Watching parts of the United States erupt in riots the last few nights and listening to the press conference Saturday morning from Minnesota where they have activated the entire Minnesota National Guard and federal troops being put on alert has caused me to flash back to 1977 when I lived in Bermuda, and there were riots.

The riots were sparked by the December 2nd execution of 2 Bermudians who were convicted of the murder of Sir Richard Sharples, the Governor, and his aide-de-camp Captain Hugh Sayers. During that time, the Bermuda Regiment was mobilized, there were curfews and the Island burned.

After not being able to quell the riots, the British government (Bermuda is a colony of Britain) brought in soldiers of the 1st Battalion the Royal Regiment of Fusiliers that had been stationed in Belize. 42 years later, I still remember the British Troop Commander appearing on TV stating that they were not the Bermuda Regiment, and they were going to put an end to the riots immediately. They threatened arrest and shooting to kill anyone who was rioting and in violation of the curfew.

My father was the General Manager of the Sonesta Beach Hotel in Southampton. We moved into the hotel, and there were members of the Hotel staff and Bermuda regiment on the roof keeping track of the grounds at night, in the event that rioters were headed our way. The majority of the damage was in Hamilton, the capital of the Island. We had a member of the British troops at the hotel, and I remember him in his complete riot gear, with an Israeli reed shield, face shield with helmet and riot wooden baton, bigger than a baseball bat.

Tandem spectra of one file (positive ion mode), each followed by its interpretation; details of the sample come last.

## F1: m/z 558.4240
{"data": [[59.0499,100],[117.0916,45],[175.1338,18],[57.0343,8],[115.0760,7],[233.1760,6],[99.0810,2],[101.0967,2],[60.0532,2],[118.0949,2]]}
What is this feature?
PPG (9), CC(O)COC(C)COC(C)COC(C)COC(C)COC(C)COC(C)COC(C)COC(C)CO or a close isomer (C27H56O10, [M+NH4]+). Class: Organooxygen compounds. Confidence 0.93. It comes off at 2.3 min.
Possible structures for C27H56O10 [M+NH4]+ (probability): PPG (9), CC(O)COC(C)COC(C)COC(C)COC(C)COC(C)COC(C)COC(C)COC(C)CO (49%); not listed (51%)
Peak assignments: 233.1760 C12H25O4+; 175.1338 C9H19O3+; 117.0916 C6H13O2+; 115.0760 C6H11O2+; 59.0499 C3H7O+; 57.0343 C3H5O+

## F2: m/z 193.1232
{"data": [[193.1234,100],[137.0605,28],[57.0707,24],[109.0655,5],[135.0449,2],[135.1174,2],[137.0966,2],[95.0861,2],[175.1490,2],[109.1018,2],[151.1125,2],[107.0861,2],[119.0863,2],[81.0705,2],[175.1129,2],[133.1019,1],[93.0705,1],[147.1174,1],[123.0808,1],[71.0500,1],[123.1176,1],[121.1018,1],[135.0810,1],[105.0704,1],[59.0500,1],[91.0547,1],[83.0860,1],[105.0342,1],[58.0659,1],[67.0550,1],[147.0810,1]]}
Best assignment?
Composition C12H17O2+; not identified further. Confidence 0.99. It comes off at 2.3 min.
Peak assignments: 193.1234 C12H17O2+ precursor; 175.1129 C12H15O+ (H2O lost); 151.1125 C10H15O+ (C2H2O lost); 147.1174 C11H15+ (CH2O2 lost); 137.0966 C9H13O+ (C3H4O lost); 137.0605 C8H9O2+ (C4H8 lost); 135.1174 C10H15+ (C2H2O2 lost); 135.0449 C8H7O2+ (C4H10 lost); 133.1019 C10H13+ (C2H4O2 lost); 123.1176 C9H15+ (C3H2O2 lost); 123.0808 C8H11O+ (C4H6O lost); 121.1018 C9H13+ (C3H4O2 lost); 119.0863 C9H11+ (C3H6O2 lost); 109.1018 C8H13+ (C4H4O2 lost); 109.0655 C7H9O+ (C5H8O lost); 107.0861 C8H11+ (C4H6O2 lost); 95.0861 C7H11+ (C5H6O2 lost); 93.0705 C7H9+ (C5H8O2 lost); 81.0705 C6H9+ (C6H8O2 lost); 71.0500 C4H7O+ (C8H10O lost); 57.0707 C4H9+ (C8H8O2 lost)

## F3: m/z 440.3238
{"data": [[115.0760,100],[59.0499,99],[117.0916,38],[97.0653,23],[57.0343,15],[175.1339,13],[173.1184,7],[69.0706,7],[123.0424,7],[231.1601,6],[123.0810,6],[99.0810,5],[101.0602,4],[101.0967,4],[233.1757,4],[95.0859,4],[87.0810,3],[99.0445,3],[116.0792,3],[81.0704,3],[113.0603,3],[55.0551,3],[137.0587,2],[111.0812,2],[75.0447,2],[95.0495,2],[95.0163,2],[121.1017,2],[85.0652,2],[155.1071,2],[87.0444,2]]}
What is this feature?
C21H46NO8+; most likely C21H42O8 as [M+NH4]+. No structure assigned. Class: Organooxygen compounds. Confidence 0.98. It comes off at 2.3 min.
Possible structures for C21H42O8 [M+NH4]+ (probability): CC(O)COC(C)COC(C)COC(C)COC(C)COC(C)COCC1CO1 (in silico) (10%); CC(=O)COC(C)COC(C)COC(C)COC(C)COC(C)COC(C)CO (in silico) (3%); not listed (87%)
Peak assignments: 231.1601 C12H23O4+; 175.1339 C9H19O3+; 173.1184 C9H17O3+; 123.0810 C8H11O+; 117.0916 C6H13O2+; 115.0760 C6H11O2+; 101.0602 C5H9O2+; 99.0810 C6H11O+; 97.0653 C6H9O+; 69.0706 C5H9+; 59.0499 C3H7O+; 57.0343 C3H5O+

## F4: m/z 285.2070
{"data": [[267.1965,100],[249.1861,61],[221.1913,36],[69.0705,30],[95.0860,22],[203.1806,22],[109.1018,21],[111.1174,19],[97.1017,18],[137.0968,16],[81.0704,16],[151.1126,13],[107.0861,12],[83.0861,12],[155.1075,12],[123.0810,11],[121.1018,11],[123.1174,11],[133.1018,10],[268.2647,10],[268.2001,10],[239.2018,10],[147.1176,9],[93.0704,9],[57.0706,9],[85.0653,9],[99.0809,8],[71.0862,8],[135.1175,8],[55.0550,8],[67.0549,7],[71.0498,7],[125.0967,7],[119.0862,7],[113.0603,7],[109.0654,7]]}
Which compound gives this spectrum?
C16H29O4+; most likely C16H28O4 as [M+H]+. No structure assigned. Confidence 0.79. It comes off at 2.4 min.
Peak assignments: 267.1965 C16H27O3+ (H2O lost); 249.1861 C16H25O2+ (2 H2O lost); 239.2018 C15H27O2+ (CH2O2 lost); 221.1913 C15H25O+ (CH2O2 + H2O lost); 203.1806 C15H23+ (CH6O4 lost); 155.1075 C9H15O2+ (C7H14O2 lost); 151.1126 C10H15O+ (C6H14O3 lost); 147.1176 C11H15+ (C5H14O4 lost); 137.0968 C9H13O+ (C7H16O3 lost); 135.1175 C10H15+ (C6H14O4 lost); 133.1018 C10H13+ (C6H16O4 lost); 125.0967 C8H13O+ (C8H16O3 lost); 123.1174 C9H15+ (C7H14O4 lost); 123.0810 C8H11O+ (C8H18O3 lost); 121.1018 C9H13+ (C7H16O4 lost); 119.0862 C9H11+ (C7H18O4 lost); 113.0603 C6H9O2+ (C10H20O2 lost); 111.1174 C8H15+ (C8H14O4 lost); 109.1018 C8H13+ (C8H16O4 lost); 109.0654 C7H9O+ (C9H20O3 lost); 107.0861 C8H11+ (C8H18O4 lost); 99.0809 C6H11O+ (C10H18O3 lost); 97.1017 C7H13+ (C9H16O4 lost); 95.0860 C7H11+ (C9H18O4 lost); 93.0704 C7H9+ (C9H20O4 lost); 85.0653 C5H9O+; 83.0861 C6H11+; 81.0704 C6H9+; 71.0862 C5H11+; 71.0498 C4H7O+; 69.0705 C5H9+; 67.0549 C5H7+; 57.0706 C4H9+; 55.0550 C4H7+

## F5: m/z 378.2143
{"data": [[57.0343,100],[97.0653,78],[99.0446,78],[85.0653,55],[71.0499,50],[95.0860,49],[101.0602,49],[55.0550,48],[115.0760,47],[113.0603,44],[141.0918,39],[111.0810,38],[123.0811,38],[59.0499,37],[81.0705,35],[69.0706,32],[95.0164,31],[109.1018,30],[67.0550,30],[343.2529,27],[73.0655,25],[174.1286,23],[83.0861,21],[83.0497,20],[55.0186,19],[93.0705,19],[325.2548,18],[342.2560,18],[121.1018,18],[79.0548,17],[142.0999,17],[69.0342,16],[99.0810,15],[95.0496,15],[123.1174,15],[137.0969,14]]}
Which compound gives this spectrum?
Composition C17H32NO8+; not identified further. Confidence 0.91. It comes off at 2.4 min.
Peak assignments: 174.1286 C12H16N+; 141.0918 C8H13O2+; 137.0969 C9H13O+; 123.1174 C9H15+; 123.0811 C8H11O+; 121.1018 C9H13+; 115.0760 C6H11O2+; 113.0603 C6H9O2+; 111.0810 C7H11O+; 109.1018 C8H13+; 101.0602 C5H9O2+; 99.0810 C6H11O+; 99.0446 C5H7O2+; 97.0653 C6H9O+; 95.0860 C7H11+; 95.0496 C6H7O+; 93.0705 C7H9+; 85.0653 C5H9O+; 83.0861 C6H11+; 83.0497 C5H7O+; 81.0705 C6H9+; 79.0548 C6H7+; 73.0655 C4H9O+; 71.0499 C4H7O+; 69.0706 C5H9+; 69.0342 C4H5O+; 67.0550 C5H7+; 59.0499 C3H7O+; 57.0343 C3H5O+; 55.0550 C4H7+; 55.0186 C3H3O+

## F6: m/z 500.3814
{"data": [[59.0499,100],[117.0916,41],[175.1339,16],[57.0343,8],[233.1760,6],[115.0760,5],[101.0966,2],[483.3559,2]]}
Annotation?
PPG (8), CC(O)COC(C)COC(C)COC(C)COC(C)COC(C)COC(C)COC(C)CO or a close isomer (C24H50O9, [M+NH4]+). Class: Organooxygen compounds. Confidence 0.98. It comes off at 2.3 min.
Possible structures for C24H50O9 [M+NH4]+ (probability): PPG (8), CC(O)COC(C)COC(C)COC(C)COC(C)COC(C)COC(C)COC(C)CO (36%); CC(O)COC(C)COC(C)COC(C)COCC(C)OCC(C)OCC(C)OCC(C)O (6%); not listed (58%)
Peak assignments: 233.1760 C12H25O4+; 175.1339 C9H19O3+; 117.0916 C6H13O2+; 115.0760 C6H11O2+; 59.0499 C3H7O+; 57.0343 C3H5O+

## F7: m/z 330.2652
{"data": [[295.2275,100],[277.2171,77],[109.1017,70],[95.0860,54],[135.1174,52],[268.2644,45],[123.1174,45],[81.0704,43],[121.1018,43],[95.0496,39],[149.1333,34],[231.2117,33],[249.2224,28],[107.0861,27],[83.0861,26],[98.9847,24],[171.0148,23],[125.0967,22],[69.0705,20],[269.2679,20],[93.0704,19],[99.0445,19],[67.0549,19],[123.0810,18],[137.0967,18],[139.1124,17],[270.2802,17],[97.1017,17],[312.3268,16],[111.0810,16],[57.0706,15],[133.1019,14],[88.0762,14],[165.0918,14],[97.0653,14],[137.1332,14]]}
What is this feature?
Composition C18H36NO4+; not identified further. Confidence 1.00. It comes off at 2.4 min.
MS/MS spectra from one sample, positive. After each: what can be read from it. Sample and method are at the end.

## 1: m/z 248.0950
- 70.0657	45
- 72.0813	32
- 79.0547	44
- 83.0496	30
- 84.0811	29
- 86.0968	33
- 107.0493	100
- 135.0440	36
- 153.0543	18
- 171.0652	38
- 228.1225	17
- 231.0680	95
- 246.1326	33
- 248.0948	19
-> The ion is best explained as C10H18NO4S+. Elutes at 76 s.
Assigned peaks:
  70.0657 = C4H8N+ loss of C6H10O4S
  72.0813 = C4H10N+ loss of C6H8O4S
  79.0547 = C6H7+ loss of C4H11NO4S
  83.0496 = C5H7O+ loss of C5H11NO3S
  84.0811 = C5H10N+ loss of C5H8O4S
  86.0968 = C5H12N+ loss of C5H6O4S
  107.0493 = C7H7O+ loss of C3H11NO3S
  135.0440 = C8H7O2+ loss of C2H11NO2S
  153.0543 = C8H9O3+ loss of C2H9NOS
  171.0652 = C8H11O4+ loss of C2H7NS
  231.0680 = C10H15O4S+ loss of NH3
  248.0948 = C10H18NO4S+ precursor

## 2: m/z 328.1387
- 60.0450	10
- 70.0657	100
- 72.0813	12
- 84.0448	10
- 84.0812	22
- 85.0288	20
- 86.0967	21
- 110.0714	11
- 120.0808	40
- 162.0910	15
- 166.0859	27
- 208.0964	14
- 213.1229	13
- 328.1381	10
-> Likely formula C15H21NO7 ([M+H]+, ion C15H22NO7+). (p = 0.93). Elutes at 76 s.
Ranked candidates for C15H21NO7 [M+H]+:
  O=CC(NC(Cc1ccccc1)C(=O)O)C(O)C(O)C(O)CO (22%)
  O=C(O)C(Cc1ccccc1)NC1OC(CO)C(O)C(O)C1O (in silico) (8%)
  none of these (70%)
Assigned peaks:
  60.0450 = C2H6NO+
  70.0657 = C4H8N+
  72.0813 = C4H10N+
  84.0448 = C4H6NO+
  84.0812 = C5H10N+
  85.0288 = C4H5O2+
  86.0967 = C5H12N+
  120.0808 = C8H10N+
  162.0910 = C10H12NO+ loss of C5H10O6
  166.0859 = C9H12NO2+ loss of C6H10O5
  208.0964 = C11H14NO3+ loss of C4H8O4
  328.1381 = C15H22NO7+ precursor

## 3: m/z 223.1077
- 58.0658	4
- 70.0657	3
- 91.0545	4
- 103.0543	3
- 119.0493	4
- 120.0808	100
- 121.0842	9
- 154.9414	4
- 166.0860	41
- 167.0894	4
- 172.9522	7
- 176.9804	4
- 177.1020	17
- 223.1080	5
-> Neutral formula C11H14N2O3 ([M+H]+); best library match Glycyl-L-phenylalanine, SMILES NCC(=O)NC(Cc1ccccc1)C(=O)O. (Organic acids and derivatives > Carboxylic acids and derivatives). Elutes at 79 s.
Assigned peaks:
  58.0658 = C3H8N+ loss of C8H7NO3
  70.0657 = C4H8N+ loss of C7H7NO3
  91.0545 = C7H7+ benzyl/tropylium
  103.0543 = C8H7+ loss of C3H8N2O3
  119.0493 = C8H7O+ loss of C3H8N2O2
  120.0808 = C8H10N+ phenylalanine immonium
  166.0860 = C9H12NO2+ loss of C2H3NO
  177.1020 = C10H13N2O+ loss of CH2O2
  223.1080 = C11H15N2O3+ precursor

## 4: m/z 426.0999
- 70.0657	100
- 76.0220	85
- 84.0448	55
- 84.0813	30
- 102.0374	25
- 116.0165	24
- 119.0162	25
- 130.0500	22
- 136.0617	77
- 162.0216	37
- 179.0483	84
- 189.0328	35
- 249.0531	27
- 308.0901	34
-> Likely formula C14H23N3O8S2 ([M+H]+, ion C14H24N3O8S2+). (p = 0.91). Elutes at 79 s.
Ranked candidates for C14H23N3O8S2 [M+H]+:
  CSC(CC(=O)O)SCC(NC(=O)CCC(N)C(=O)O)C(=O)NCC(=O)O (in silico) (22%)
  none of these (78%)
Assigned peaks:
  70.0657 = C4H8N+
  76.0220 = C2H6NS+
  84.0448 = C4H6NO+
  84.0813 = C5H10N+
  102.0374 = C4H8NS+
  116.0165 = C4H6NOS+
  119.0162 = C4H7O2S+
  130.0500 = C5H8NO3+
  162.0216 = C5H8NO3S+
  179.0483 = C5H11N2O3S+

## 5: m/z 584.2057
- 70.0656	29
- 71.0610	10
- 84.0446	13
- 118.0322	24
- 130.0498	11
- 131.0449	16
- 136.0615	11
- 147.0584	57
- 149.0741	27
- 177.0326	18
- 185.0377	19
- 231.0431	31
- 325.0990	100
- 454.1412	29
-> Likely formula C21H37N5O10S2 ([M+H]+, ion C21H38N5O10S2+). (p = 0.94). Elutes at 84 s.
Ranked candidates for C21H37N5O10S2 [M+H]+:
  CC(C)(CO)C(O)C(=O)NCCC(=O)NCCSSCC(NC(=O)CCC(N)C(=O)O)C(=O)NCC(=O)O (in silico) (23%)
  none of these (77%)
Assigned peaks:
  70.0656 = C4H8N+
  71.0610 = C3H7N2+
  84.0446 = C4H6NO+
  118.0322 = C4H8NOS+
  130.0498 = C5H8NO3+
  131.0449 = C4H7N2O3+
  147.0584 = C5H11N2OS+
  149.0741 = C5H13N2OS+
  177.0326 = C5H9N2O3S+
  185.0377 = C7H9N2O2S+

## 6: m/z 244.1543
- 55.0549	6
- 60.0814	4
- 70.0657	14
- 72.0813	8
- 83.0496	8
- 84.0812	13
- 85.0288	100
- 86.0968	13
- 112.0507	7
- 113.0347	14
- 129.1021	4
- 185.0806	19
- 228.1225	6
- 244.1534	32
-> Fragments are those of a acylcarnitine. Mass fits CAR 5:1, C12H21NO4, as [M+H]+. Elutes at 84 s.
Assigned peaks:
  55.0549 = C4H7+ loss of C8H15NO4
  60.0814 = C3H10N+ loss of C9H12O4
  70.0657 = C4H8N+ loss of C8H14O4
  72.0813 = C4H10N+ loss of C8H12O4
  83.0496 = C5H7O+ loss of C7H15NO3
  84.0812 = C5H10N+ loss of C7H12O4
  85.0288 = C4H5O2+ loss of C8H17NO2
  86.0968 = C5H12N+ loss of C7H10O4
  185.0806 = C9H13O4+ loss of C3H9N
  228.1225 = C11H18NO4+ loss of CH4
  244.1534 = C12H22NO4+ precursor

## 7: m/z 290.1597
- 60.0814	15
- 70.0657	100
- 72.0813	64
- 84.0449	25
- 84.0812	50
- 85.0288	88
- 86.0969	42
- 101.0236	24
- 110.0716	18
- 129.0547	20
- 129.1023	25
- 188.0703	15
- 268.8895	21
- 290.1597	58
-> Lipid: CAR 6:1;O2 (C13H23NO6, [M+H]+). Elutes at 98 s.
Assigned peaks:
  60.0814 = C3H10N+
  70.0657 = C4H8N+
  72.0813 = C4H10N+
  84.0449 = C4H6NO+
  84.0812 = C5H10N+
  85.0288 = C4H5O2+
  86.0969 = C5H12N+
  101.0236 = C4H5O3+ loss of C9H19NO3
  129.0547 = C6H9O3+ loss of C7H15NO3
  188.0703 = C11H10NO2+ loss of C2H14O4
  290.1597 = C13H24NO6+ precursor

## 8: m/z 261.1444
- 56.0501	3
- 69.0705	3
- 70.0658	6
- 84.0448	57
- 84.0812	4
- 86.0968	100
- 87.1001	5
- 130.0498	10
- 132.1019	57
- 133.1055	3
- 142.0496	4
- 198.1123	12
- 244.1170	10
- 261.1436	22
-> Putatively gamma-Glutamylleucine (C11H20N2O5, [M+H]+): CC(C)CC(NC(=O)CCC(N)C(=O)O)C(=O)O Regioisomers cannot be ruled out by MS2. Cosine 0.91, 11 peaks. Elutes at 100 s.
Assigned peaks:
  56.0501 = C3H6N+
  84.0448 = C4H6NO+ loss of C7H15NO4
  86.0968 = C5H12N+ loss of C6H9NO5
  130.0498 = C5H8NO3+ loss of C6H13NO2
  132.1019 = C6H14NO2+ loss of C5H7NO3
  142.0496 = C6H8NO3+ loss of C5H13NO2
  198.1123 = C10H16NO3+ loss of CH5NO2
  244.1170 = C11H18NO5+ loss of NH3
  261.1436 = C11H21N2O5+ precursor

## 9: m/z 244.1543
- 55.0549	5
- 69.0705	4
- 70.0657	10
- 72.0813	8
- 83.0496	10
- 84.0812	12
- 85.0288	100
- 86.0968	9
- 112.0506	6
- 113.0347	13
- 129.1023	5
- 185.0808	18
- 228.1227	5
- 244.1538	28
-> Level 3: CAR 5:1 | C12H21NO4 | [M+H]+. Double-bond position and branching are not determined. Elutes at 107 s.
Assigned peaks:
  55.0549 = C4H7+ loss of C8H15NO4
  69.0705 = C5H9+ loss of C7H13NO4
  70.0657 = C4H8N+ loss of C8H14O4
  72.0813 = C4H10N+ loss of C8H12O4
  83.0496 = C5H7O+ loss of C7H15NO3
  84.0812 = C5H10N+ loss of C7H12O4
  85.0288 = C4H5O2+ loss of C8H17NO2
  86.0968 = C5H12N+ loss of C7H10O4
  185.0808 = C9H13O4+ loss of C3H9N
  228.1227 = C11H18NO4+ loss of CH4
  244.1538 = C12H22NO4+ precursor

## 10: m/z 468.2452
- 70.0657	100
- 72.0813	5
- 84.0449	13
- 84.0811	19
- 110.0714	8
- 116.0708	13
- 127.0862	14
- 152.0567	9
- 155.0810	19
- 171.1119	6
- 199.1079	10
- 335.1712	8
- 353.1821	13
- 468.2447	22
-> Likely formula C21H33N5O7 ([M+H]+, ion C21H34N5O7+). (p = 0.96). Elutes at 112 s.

The only time I felt fear was when the light at Gibb's Hill lighthouse went out in the middle of the night. We all felt that the rioters had turned the light off, and that meant they were only 5-10 minutes away. Luckily there was just some malfunction or the light was purposefully turned off.

After 3 nights of rioting, the Island was spared further damage as torrential rain stopped the rioting and nightly fires.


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